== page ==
Drugs, Dolls and Johnny Depp: The Viper Room’s demolition is the end of a Hollywood era

Today, the Sunset Strip is a shadow of its former self. In the Sixties, the infamous two-mile stretch of Sunset Boulevard was the heart of Los Angeles’ emerging counterculture, a place where world-famous actors Jack Nicholson and Peter Fonda joined young hippies in riots against a 10pm curfew. Fast-forward to the Eighties and bands like Guns N’ Roses, Van Halen and Mötley Crüe were staying up long past their bedtimes as the area transformed into the whisky-soaked home of hair metal. These days the counterculture is long gone and the bulldozers are circling. In February, the iconic former home of Tower Records, which went bankrupt in 2006, was torn down to make way for a new branch of skatewear brand Supreme. Last month, it was announced that The Viper Room, the rock’n’roll dive once owned by Johnny Depp, will soon be demolished and replaced with a 12-storey glass high-rise. “Just what the Strip needs!” jokes Steve Cohn, Depp’s former construction manager and a Viper Room regular in the Nineties. “There’s so much crap like that. It’s so sad.”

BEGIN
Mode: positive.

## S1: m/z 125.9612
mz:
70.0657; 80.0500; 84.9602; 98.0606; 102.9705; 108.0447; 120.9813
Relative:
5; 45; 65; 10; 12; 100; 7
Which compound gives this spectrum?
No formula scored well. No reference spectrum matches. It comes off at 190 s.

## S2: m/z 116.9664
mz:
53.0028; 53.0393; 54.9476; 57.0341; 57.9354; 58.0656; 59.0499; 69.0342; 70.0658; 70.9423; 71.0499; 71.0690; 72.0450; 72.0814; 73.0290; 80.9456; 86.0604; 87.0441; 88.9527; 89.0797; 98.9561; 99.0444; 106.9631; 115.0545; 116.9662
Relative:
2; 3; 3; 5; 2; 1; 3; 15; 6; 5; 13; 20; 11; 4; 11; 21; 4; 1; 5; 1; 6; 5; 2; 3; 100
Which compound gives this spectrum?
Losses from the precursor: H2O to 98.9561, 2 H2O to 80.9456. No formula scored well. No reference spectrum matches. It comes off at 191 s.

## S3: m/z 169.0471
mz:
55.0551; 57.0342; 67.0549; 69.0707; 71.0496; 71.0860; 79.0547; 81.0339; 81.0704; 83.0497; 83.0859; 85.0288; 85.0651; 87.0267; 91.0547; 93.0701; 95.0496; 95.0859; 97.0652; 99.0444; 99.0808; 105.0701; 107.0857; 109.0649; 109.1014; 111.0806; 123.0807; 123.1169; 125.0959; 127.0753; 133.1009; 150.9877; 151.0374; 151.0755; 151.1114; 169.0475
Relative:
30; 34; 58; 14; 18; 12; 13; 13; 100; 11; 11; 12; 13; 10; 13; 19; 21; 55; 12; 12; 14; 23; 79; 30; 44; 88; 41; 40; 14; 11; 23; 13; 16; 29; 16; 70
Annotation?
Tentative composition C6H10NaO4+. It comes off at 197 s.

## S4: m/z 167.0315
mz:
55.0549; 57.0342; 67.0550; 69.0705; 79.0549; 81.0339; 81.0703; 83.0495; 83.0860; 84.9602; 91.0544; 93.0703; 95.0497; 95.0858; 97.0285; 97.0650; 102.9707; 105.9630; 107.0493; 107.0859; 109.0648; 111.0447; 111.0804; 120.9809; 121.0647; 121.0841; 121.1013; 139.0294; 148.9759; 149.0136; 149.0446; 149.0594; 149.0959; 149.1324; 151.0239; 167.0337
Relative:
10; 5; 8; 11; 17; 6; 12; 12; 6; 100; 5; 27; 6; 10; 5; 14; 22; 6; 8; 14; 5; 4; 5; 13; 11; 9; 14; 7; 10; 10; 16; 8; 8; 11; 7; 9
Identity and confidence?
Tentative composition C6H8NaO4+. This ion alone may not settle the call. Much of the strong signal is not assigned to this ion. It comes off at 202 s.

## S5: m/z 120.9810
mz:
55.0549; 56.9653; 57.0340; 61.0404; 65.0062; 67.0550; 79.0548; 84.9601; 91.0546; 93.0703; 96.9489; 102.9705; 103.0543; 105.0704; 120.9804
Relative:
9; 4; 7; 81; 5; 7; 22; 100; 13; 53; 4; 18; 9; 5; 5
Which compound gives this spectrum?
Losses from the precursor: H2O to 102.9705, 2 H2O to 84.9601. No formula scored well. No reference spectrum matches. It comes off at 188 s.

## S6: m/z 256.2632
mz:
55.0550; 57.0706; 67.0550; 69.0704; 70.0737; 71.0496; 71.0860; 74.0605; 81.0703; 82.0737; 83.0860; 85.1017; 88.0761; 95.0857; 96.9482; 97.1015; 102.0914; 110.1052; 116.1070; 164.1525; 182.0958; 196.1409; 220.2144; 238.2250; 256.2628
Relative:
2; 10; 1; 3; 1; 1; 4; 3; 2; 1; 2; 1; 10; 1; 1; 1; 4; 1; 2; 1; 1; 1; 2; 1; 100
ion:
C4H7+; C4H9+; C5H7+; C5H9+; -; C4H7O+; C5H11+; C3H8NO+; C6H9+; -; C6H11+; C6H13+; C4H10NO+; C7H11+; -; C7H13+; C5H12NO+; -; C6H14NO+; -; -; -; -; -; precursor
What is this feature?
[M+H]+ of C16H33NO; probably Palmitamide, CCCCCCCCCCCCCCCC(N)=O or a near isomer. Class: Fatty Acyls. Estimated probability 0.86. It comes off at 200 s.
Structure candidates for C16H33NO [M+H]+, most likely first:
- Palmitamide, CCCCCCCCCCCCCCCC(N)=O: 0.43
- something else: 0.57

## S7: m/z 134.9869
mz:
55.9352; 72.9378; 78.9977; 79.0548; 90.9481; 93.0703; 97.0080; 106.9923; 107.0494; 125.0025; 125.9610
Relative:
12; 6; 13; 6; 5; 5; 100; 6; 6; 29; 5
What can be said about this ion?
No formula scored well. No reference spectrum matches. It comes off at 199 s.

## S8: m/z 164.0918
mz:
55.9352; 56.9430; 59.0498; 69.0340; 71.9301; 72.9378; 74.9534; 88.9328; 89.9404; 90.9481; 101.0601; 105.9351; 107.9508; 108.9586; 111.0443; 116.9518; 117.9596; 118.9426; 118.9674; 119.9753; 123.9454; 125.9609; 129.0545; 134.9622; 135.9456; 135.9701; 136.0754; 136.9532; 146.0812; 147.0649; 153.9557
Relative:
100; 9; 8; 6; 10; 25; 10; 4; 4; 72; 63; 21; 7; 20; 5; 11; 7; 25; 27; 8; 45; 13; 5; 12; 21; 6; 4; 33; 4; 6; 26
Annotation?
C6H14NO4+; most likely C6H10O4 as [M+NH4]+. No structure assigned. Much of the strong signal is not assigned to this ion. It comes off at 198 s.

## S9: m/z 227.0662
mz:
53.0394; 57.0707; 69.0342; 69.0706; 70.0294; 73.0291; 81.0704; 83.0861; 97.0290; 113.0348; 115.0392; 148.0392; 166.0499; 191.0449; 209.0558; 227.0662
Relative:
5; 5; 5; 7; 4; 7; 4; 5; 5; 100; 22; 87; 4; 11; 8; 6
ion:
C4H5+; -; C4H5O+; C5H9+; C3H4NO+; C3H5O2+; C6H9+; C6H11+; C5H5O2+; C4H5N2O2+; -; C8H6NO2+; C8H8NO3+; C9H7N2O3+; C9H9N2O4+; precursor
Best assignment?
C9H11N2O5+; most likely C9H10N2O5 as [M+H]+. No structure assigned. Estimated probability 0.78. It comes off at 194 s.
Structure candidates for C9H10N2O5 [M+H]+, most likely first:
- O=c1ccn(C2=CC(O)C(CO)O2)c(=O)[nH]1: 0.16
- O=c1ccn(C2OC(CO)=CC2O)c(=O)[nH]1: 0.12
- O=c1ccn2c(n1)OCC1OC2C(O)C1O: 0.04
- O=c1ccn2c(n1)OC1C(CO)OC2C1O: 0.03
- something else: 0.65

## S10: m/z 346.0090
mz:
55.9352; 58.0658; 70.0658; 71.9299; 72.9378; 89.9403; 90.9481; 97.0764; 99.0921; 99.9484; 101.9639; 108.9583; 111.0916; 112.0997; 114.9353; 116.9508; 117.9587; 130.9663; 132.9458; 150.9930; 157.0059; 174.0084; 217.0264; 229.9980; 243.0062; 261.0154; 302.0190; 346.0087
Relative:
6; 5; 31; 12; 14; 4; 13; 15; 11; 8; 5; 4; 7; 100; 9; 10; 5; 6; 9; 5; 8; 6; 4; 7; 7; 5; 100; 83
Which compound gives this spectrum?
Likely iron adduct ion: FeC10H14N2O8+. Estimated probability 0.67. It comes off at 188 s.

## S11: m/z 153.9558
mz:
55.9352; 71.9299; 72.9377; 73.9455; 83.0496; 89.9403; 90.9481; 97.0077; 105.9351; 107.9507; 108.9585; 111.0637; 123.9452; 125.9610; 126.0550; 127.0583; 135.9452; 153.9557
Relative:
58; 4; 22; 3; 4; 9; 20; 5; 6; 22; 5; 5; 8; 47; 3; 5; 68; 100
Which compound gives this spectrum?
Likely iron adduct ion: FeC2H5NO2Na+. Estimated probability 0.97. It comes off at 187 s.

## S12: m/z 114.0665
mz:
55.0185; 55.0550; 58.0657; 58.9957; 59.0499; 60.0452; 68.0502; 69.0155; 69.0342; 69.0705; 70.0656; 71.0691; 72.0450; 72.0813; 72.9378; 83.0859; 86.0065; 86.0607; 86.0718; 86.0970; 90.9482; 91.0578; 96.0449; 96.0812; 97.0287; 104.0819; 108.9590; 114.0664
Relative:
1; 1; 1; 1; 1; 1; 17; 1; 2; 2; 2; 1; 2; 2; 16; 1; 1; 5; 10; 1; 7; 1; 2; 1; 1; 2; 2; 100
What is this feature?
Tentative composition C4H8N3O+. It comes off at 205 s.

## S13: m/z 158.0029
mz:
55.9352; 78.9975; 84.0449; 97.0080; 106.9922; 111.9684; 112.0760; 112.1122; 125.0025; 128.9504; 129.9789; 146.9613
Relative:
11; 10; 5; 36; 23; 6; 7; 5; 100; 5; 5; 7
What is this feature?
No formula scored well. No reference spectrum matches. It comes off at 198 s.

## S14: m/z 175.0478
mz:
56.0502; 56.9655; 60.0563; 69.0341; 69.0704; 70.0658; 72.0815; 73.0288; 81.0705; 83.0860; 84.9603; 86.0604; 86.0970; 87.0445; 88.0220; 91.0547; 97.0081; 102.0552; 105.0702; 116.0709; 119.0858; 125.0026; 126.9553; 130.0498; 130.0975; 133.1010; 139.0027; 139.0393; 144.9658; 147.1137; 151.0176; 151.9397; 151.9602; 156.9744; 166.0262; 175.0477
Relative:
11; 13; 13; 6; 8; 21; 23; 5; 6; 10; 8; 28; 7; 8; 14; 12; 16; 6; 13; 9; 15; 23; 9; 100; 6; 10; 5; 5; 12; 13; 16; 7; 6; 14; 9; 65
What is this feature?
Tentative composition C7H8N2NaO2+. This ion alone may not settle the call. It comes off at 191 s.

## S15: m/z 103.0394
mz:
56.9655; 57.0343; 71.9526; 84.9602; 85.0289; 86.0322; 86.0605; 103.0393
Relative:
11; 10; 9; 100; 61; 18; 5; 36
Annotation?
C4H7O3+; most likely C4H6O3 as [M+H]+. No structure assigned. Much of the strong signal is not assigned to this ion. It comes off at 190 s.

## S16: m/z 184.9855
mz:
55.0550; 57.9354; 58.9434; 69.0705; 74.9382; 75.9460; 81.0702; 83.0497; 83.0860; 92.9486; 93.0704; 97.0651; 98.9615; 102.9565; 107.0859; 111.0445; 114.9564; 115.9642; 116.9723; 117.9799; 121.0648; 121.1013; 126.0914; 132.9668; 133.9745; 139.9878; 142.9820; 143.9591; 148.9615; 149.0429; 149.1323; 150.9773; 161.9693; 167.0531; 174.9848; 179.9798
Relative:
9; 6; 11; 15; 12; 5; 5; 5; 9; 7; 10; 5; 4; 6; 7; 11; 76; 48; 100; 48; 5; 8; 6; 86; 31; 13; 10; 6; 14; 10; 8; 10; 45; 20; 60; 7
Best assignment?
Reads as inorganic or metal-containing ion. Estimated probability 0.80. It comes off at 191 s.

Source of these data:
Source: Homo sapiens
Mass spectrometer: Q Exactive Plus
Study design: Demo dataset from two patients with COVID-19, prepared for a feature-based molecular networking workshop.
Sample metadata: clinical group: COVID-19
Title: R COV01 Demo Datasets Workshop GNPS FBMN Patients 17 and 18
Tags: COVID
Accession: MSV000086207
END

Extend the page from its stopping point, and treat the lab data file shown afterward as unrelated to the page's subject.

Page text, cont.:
When it opened, on 14 August 1993, The Viper Room was the hottest ticket in town. Despite the cave-like venue’s miniscule capacity of just 250, the stellar bill on that first night featured Tom Petty & The Heartbreakers, Evan Dando of the Lemonheads and Pogues frontman Shane MacGowan. A who’s who of Hollywood watched from the crowd, with directors Quentin Tarantino, Jim Jarmusch and Tim Burton rubbing shoulders with stars like Dennis Hopper, Christina Applegate and Patricia Arquette. The building had been converted from a grocery shop into a music venue in 1947 by mobster Mickey Cohen, a fact proudly noted by a zoot-suited Depp. “I really love the idea of clubs from the Twenties, Thirties and Forties,” he told the LA Times on its opening night“Like long slinky dresses, gin fizzes and witty banter?” one party-goer asked. “No wit, I don’t want any wit here,” Depp zinged back. What he did hope to create, he said, was a club where celebrities “won’t feel like they’re on display”.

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